if (token.match(/^lit(\d+)$/)) { stack.push(literals[token.slice(3)]); } else if (token.match(/^-?\d+.?\d*/)) { stack.push(+token); } else if (token.startsWith('<-')) { stack.push(vars[token.slice(2)]); } else if (token.startsWith('->')) { vars['v' + token.slice(2)] = stack.pop(); } else { switch(token) { case 'Trace5': console.log(stack.pop()); case 'Trace4': console.log(stack.pop()); case 'Trace3': console.log(stack.pop()); case 'Trace2': console.log(stack.pop()); case 'Trace': console.log(stack.pop()); break; default: throw new Error(token + 'is not implemented.'); } } } • No language is too obscure, you just have to ask for it on talk.tryitonline.net lol – ASCII-only Apr 11 '18 at 6:34 • Yeah probably. You could've just edited it yourself. – Nissa Dec 6 '19 at 22:54 # Visual Basic Script, 21 bytes MsgBox"Hello, World!"  You can try it by making a .txt file with that text in it, changing the extension to .vbs and running it. • Welcome to the site! As this is a very busy question, you should be aware that your answer may not be unique. However, it is just as valid either way. Would it be possible to edit in a link to an online testing site, such as Try it online! so that others can verify your answer? – caird coinheringaahing Aug 29 '19 at 14:50 # Ral, 103 bytes What better way to introduce a new language than by posting the 768th "Hello, World!"? Hand-made code, can probably be improved a lot. 11+:+:+:0=1+:+:+::+:.+0*/-::1+.0*+:::..1+1+1+::.0*:+:+:11+1+:+:++..10*1+1+1+:+:+:+-..1+1+1+...0*:+:+1+.  Try it online! • Cool language! I like the mix of stack and random access. – Redwolf Programs Apr 12 at 23:25 # Wd, 12 10 bytes (SBCS) .s*♪╧T≈╪√ù  ## Explanation This program is a compressed program. After decompression this becomes: J=QwTI[5mRb  After string-decompression: Hello, World!"  After quote auto-completion: "Hello, World!"  After which it is implicitly output. # Roj, 18 bytes I love this simple BASIC dialect ... out"Hello, World!"  # Explanation out$ Output $"Hello, World!"$ the string "Hello, World" \$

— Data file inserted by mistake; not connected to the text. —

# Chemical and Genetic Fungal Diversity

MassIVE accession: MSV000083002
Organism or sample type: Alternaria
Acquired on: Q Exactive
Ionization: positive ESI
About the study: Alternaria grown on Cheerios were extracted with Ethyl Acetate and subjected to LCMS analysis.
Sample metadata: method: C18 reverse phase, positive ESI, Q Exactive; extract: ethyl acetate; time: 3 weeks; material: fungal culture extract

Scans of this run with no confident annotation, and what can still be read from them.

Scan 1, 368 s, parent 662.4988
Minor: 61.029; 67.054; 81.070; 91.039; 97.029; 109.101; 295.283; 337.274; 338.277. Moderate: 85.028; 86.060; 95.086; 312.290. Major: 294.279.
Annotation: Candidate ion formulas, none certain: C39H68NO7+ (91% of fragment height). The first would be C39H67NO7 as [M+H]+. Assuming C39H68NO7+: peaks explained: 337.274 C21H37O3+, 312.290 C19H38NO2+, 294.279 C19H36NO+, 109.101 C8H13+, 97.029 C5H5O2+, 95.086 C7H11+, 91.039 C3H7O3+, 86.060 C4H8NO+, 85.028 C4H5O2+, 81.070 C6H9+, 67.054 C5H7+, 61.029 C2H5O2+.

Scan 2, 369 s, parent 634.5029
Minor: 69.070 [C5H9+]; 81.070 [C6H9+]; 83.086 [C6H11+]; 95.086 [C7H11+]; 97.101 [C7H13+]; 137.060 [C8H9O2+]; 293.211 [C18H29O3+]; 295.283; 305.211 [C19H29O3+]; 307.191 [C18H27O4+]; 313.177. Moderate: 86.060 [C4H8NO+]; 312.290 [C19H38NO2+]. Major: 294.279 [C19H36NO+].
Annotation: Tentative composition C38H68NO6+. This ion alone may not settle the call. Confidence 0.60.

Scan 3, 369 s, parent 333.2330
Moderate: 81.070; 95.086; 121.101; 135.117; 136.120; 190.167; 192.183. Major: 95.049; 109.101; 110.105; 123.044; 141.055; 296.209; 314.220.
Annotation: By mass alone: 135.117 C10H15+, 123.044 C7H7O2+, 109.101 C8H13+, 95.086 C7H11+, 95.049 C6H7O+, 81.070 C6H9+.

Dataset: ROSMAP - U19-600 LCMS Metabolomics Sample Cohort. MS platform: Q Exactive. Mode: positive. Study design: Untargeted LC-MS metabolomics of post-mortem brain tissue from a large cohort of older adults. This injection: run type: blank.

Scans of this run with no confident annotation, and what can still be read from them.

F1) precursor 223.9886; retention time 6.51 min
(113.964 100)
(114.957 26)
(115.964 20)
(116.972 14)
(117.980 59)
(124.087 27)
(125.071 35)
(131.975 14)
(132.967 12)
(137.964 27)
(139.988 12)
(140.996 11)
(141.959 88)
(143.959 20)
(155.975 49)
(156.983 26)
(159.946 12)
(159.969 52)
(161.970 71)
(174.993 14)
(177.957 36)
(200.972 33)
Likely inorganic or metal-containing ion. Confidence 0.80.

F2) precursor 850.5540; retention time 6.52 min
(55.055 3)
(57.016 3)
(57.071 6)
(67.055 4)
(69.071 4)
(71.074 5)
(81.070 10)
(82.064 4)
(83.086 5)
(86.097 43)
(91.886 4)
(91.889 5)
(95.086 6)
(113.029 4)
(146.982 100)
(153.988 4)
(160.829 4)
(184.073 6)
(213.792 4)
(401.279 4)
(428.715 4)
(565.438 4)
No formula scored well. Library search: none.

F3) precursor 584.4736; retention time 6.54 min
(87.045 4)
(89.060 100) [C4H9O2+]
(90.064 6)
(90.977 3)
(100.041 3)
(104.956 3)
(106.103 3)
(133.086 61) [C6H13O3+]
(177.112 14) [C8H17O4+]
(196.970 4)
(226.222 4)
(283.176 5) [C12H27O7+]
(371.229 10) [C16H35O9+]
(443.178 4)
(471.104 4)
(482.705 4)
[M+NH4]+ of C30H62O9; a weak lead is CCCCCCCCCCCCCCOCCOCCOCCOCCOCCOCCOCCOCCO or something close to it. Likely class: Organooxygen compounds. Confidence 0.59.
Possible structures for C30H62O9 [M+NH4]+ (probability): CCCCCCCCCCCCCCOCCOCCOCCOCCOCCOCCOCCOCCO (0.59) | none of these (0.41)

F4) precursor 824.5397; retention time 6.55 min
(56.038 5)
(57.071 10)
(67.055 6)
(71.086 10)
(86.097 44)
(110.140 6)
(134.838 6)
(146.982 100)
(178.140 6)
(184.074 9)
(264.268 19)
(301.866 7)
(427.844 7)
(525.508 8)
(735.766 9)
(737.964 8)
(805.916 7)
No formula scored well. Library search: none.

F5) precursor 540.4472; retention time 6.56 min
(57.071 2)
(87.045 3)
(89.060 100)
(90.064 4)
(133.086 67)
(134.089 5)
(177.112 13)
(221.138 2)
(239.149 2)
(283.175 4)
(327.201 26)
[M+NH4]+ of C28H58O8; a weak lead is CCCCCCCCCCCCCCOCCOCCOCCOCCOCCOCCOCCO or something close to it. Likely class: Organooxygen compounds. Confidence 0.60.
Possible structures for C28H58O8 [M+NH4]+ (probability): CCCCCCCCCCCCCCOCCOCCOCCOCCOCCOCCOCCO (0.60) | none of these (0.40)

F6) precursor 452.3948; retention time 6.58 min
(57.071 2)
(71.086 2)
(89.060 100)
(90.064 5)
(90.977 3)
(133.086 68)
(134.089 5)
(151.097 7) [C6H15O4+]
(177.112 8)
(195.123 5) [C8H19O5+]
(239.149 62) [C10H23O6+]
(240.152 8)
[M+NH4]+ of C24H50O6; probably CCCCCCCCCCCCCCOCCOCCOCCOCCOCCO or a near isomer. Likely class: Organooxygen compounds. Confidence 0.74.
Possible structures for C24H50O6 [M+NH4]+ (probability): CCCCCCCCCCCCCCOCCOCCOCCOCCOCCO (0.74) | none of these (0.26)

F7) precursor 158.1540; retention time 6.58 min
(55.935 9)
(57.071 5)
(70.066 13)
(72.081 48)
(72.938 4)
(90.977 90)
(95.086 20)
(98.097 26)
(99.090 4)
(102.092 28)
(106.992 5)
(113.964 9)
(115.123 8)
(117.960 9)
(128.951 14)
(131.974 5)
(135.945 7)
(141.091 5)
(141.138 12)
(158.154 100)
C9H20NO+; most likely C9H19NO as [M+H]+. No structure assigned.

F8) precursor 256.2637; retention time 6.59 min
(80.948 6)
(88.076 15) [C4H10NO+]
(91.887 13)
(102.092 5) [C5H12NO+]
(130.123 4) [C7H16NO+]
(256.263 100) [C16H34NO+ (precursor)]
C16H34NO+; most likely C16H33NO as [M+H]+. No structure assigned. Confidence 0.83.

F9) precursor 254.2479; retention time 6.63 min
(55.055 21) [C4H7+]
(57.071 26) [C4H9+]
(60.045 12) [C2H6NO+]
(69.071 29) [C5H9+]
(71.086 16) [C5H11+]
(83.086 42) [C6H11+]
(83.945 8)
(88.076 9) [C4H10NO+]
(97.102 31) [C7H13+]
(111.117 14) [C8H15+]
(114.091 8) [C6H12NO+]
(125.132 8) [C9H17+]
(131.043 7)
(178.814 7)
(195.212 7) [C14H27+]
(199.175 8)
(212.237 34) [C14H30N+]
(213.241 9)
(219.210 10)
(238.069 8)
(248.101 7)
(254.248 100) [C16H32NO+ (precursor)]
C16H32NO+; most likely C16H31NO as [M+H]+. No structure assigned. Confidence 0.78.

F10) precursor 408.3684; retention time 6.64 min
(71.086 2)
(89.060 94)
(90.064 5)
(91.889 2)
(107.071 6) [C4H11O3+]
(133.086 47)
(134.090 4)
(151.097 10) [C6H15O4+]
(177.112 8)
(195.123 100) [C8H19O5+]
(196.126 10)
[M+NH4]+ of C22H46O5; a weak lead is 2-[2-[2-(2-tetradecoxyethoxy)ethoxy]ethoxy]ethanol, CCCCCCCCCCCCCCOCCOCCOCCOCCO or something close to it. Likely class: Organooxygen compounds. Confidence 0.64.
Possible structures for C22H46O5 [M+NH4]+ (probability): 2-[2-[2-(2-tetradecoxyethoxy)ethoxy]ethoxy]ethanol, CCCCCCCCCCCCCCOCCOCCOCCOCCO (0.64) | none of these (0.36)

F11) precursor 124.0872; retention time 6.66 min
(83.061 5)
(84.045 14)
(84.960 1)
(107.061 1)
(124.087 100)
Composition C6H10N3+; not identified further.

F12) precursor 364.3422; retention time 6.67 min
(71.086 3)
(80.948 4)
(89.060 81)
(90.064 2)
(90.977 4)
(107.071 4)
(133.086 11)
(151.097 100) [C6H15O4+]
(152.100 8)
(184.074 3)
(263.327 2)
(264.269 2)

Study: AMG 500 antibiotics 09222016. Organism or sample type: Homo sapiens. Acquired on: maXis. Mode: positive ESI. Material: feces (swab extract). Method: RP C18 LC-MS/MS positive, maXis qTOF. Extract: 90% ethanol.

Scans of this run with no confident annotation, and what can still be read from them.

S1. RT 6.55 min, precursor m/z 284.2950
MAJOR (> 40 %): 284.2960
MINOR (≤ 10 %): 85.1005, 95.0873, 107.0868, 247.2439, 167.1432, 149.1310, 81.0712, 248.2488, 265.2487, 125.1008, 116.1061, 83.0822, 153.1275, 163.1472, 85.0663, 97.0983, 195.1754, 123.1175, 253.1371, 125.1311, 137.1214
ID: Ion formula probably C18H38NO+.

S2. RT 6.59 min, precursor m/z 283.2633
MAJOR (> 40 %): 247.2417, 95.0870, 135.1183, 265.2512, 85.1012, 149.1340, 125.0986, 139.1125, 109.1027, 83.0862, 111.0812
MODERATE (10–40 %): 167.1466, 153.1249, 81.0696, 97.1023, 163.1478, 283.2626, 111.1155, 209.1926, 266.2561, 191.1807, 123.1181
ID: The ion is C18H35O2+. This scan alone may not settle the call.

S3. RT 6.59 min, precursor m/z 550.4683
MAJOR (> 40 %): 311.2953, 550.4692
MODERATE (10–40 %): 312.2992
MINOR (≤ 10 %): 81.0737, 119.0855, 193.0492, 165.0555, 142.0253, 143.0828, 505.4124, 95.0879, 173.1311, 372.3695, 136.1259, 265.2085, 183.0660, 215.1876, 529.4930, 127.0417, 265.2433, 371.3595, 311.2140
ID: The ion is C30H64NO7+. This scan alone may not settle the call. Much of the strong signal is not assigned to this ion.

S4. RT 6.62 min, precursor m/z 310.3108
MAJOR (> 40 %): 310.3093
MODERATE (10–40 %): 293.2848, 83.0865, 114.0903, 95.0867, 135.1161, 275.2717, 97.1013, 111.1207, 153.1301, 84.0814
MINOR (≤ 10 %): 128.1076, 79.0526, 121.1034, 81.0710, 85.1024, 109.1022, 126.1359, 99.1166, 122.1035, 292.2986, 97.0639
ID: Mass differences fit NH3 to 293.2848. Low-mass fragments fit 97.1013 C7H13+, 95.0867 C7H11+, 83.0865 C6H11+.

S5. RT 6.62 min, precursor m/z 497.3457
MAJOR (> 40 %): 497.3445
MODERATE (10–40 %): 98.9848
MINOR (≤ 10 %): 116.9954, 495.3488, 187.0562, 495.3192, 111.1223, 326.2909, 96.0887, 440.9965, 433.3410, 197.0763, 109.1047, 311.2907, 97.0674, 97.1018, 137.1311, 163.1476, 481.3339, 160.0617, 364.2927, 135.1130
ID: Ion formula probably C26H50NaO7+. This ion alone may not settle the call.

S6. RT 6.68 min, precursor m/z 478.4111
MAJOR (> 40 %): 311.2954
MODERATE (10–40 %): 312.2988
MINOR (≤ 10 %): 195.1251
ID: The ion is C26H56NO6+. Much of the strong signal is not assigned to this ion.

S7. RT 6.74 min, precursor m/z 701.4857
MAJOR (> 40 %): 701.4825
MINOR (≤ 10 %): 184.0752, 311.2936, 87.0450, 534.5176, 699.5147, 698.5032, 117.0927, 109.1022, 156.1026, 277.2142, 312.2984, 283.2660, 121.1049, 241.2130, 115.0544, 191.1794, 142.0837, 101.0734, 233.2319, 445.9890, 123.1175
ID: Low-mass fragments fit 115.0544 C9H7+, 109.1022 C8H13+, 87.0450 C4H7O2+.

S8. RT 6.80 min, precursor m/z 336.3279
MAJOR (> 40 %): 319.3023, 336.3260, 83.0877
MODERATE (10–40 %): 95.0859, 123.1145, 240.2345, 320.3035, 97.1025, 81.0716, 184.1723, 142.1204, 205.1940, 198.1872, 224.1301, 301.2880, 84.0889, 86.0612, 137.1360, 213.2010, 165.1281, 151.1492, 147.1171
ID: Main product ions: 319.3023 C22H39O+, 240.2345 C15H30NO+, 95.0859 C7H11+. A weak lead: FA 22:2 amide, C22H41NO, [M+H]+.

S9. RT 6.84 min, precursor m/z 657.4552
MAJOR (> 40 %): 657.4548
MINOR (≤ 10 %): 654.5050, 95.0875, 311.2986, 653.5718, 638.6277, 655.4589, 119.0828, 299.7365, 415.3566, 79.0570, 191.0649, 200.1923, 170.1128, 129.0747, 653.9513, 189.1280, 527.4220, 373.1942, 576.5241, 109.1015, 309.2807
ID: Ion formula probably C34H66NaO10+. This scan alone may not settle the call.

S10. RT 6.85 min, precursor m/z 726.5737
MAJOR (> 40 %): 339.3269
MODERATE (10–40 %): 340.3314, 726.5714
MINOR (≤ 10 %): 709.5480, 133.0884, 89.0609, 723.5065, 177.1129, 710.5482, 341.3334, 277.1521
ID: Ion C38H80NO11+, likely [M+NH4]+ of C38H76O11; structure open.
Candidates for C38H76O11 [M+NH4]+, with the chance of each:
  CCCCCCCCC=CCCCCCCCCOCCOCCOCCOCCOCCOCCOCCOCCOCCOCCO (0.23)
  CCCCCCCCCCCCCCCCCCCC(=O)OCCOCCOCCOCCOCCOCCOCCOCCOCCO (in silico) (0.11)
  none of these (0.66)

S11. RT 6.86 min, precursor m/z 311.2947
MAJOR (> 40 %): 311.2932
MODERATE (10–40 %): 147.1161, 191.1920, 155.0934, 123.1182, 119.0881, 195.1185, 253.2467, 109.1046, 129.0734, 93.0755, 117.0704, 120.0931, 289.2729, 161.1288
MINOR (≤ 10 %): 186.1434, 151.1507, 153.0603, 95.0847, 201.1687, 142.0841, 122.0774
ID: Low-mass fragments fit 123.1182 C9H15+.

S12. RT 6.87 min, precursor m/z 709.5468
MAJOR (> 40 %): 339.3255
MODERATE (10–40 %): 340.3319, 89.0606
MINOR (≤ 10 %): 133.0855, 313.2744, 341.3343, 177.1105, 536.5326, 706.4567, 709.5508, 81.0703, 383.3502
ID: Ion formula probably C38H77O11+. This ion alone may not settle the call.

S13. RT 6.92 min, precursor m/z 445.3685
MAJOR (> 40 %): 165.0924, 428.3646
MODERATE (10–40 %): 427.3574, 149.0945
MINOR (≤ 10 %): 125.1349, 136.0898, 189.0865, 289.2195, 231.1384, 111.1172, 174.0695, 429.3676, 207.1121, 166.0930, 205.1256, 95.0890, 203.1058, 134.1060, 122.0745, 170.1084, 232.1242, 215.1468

# Cood, 378 bytes